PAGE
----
Documents were recently published exposing massive waste and incompetence at the Copyright Office. It seems the form Register of Copyrights, Maria Pallante, put in place a fake twenty-five million dollar budget line item, and then intentionally deceived congress about it.
Guest post by Mike Masnick of Techdirt
On Monday, we published documents we obtained that revealed a massive amount of incompetence and waste at the Copyright Office. They had officially asked for $1.9 million on a technology modernization program, then spent $11.6 million on it without telling anyone about the ever-growing money pit, only to cancel the contract with the vendor last October with nothing to show for it. Oh, and throughout the process, it appeared that the Copyright Register misled both Congress and the Library of Congress.
It would appear that this is not the only time that the former Register of Copyrights, Maria Pallante, was found to be misleading Congress and the Library of Congress concerning the Copyright Office’s budget and monetary needs. In the recent markup for a bill in the House Judiciary Committee that would make change the Copyright Register position to be a Presidential appointment, rather than by the Librarian of Congress, Rep. Zoe Lofgren revealed that Pallante had apparently put in place a fake $25 million budget line item, asking the Librarian of Congress to testify under oath what it was for, despite it being made up. You can see the comments here or in the video below:
If you can’t watch that, here’s the relevant transcript, as stated by Lofgren. She was trying to add an amendment to the bill that would still allow the Librarian of Congress to fire the Register of Copyrights if necessary (under the bill presented, only the President can fire the Register).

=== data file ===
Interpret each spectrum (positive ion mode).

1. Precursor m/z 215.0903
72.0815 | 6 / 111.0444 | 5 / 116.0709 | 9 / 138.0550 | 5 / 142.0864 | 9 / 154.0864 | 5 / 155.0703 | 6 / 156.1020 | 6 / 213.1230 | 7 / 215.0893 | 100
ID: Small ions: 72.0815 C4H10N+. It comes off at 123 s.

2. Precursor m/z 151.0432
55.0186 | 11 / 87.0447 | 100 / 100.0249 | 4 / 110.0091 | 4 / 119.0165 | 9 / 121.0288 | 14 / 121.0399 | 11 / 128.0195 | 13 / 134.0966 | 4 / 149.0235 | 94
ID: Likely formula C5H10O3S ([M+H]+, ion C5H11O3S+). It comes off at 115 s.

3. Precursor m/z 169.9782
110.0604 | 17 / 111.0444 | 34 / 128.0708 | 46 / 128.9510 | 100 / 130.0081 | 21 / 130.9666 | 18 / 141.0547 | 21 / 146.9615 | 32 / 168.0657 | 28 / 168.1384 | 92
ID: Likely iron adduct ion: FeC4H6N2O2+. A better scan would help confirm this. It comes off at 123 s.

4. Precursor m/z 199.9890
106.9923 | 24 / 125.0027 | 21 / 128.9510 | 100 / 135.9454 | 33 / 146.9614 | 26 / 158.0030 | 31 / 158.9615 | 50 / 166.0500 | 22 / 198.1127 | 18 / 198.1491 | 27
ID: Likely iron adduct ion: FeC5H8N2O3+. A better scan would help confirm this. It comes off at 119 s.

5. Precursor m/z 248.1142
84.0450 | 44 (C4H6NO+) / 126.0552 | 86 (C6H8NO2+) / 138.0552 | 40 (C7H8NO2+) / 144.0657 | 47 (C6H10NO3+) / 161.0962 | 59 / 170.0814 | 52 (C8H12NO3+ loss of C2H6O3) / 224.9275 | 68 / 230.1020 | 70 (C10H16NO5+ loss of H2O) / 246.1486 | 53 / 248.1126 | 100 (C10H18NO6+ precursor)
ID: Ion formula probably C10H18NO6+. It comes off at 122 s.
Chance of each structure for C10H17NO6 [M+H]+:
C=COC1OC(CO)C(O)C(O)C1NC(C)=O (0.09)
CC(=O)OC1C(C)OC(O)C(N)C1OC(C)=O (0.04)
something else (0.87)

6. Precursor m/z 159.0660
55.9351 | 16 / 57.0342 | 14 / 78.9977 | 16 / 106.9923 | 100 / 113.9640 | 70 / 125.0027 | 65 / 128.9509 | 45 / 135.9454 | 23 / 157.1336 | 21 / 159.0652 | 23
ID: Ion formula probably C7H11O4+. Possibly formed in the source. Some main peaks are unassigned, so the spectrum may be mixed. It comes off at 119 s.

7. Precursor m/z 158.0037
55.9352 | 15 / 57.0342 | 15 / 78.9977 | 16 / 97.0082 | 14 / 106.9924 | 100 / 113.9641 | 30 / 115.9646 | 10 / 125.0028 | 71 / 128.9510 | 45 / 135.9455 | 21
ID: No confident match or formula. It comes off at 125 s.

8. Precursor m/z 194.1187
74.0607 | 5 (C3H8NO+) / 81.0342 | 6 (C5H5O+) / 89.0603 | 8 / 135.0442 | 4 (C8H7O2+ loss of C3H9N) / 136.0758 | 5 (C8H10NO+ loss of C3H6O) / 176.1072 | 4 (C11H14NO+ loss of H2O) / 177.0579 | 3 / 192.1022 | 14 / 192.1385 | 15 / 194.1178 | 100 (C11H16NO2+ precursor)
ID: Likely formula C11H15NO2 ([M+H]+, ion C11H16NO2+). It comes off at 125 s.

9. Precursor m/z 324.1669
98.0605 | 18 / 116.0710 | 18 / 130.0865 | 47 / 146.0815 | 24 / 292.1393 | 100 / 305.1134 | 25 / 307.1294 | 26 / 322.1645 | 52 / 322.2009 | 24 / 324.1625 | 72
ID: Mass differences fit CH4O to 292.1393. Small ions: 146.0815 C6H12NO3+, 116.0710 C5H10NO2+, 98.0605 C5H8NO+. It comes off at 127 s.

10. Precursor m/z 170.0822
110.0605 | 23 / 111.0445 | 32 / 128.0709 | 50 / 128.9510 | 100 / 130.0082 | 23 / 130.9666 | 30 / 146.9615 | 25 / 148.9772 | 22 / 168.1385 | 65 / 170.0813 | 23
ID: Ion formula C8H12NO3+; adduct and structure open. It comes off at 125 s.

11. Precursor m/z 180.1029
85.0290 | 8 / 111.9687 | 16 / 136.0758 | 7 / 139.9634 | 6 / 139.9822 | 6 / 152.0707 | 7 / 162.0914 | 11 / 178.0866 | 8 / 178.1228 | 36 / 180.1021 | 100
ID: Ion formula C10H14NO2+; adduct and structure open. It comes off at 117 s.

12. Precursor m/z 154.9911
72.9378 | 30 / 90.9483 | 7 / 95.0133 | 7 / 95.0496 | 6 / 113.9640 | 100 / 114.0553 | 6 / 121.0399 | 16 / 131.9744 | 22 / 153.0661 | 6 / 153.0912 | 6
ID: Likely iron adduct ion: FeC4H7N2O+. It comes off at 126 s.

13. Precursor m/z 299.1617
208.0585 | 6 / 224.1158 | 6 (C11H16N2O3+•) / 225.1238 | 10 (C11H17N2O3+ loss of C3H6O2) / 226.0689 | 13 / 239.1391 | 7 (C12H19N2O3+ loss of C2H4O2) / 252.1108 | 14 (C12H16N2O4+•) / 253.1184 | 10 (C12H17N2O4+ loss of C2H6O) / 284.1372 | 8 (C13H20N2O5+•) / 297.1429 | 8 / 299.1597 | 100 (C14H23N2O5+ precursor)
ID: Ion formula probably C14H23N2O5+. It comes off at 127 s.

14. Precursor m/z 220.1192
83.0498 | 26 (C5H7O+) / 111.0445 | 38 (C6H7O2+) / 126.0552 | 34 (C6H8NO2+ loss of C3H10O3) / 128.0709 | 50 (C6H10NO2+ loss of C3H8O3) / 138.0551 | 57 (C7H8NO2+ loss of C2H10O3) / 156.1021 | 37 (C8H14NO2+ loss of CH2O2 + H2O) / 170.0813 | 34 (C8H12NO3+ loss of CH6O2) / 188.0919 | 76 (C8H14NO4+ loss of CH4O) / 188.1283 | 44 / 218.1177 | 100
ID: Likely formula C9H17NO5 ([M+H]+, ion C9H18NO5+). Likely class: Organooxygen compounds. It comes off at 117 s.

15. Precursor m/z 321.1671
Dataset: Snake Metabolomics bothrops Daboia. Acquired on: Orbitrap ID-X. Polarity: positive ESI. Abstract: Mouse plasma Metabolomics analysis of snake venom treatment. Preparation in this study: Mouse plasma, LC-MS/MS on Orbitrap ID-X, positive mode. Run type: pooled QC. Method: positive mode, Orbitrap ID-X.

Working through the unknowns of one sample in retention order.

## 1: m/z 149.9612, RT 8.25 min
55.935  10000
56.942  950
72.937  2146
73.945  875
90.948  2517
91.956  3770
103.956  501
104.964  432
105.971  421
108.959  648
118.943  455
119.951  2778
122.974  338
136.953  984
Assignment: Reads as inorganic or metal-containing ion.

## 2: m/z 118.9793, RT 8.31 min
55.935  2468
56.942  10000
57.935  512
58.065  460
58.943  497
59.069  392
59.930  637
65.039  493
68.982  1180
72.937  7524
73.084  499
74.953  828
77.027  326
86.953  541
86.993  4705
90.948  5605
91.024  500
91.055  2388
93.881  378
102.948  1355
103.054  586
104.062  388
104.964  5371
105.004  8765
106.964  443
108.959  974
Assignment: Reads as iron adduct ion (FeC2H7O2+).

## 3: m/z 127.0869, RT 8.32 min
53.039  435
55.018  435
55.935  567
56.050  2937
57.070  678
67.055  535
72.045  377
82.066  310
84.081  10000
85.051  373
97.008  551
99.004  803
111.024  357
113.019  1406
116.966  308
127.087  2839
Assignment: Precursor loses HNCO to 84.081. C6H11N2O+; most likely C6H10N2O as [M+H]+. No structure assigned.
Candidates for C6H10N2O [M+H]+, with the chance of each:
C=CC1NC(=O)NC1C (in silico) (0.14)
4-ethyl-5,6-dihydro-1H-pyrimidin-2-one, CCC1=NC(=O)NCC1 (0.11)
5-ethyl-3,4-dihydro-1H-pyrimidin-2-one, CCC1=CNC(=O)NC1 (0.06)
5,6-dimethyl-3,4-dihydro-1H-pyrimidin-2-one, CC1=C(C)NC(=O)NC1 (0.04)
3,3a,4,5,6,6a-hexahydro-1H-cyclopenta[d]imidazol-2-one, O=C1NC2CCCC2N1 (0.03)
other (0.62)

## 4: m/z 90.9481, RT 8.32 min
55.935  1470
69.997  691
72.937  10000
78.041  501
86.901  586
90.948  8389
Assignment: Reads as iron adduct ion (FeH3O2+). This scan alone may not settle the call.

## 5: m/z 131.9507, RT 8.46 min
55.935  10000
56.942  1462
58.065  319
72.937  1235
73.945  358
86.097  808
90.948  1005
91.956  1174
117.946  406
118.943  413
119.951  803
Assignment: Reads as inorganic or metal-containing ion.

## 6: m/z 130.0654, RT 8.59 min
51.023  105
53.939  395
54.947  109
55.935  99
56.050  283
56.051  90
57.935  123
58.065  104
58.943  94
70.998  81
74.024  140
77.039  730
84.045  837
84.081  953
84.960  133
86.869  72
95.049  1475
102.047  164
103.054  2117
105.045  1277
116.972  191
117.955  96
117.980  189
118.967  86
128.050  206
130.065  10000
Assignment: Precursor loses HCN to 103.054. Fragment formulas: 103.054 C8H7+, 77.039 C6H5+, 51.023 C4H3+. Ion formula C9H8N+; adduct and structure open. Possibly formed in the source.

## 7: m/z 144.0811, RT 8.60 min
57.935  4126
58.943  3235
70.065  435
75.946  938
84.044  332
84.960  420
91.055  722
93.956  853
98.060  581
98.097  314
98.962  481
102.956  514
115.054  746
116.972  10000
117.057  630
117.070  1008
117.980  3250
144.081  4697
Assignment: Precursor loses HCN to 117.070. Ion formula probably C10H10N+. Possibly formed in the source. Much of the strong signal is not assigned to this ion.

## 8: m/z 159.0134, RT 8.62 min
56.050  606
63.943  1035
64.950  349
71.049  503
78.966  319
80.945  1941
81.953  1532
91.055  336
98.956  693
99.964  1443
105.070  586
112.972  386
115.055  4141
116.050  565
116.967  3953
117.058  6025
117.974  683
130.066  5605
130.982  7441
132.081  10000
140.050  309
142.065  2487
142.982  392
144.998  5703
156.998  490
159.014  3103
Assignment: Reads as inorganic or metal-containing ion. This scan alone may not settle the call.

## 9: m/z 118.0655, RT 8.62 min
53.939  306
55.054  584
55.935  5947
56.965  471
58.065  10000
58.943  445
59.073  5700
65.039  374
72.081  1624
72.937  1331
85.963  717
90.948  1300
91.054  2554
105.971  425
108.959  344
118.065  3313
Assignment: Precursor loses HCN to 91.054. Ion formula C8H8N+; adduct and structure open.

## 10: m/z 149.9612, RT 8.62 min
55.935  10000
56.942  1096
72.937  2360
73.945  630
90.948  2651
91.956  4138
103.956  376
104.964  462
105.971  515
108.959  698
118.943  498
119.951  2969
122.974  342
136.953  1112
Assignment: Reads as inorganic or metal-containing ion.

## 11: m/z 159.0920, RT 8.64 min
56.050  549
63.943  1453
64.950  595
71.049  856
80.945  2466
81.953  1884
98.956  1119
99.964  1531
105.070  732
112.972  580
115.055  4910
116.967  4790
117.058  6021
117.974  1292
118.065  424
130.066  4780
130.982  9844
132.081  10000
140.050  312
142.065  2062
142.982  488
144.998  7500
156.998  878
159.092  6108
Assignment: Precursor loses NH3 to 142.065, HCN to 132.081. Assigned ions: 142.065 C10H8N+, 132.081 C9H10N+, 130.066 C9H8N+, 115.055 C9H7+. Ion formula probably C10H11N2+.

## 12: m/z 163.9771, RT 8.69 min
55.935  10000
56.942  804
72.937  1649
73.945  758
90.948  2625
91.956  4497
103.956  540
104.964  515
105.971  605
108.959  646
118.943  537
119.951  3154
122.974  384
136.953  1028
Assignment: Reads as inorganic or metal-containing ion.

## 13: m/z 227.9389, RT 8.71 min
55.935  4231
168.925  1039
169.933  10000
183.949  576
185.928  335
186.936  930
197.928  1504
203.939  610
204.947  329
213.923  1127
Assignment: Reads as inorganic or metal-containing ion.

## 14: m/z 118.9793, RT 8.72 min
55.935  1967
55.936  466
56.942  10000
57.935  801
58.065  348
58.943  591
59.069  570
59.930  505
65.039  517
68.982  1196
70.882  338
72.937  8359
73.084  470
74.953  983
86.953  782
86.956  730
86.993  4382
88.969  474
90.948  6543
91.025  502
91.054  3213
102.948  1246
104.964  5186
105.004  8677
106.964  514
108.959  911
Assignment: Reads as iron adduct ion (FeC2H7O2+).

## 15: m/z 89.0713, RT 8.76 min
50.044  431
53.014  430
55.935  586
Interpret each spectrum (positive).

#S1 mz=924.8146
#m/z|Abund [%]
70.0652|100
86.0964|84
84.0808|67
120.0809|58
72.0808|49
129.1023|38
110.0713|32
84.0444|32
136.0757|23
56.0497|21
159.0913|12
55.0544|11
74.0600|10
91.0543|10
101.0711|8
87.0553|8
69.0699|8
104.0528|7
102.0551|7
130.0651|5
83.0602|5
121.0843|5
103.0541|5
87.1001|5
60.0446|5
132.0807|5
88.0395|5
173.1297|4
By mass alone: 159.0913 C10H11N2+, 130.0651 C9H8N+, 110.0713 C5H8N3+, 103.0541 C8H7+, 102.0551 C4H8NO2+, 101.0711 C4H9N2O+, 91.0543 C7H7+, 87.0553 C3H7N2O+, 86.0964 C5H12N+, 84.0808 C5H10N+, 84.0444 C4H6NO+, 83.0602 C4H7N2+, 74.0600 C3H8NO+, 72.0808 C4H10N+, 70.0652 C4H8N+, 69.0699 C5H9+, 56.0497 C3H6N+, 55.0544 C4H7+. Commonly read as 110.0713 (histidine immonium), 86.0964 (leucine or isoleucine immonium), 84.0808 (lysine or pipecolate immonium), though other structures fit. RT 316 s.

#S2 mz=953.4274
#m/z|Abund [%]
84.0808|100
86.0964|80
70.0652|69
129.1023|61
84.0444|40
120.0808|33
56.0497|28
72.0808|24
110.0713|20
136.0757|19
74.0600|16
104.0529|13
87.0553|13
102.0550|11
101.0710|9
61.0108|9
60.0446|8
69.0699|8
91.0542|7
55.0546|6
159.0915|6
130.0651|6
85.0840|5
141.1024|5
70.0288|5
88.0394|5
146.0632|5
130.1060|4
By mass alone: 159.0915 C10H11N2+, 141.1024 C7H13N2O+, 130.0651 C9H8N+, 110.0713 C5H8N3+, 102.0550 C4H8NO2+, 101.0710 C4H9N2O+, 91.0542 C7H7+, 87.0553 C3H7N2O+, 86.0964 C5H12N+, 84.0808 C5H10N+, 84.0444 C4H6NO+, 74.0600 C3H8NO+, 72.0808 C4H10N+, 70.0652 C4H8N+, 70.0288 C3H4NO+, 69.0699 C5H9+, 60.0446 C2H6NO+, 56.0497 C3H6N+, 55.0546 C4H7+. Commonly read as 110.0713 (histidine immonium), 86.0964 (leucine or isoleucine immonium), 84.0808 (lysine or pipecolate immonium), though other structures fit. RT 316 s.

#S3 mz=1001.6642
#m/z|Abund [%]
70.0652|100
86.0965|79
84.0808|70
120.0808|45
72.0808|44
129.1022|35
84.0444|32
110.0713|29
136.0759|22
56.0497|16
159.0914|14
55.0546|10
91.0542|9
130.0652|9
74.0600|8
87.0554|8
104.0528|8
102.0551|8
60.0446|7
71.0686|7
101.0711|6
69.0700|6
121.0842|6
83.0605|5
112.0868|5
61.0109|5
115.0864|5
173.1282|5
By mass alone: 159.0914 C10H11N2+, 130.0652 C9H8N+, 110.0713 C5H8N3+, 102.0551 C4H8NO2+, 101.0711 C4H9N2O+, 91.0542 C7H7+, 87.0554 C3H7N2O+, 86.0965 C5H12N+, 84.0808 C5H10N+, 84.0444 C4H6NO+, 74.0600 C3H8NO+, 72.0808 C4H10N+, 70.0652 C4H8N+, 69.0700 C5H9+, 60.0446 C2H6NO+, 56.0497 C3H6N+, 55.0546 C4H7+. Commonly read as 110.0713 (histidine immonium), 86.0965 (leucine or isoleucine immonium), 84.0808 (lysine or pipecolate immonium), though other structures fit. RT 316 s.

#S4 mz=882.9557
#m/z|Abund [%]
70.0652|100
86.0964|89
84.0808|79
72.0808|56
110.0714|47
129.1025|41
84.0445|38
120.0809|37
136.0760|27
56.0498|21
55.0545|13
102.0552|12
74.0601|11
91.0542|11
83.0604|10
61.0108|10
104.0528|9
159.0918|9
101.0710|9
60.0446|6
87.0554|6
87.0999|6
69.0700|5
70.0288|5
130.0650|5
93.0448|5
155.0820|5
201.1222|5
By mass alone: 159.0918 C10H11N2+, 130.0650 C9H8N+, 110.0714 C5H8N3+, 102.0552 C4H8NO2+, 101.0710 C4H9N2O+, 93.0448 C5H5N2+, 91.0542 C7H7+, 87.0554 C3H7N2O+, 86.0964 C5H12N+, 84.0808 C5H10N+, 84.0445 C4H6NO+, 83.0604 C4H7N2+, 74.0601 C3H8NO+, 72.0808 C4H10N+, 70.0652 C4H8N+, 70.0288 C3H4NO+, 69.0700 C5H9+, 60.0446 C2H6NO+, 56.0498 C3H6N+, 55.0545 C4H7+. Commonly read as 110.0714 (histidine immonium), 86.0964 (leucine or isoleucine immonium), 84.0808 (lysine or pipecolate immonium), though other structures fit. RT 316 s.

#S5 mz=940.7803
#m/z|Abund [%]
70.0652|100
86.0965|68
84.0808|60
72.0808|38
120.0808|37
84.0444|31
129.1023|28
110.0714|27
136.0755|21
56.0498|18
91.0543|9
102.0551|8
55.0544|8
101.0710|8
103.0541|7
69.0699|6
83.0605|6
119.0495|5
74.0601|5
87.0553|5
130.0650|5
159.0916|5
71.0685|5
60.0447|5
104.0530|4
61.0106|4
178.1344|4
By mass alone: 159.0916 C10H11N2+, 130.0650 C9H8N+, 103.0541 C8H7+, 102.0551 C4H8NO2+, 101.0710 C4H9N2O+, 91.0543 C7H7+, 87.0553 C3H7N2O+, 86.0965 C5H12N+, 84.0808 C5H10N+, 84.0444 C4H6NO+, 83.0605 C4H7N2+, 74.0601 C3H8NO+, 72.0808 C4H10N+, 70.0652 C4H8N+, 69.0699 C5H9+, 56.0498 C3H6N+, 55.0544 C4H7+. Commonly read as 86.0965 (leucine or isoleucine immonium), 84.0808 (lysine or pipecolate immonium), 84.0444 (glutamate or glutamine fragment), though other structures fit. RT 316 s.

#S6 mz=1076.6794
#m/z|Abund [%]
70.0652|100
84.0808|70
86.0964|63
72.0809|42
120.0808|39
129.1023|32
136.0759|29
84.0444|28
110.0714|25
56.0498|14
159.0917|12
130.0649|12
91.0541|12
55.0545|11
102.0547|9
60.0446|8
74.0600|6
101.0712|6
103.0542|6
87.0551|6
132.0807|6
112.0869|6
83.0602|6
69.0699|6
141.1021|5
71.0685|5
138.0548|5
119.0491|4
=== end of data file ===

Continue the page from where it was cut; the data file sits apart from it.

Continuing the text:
This amendment allows the Librarian of Congress to remove the Register. This is an essential provision. How can you expect the Librarian — as mandated by law — properly supervise the Copyright Office when the Register is answerable to no one but the executive branch? And how do you truly supervise someone you can’t fire?
Now, what can a Librarian do if a Register is acting insubordinately, or giving fake budget request numbers. Unfortunately, this is not a hypothetical. While preparing the fiscal year 18 appropriations request, the Library noticed that a $25 million line item in the Copyright Office’s request didn’t add up. When questioned about this, Register Pallante stated that this number “was no big deal” — it was just a placeholder and they’d make adjustments after the money was appropriated.
In other words, the Copyright Office gave the Librarian fake budget numbers with the intention that she go testify in front of the Appropriations Committee to the need of these funds that was made up.
That’s fairly astounding. As far as I can tell, the “corrected” 2018 Copyright Office budget justification hasn’t been released yet, but the 2017 version shows that there were three line items that added up to a grand total of $74 million. A $25 million dollar “fake budget” item in the Copyright Office’s budget justification would represent somewhere around a third of the Office’s budget. That’s… incredible.
Once again, the conspiracy theories claiming that Google somehow had Pallante forced out are looking sillier and sillier. This is twice in one week that we’ve now come across stories of what appear to be serious problems with how the Copyright Office is managed — and these issues only came to light after the new Librarian of Congress started actually doing her job and looking into what was happening down at the Copyright Office, only to find it was a disaster of bad project management, wasted budgets and (apparently) “fake budget” line items.
And yet, for unclear reasons, Congress continues to rush quickly forward with this bill to block the Librarian of Congress from even appointing a new head of the Copyright Office. That bill was introduced just a couple of weeks ago and would drastically change how things have been done for over a century, with no clearly stated rationale. In fact, Congress had held no hearings on this bill. Instead, in a matter of a couple of weeks it is already trying to get the bill to the floor and voted on, perhaps without even knowing about these scandals at the Copyright Office that have remained hidden until now.
Given all of this, and the fact that this is only coming to light now that there’s a competent Librarian of Congress who’s actually doing her job, why does Congress want to take away the ability of the Library to actually oversee the Copyright Office? How does that make any sense at all?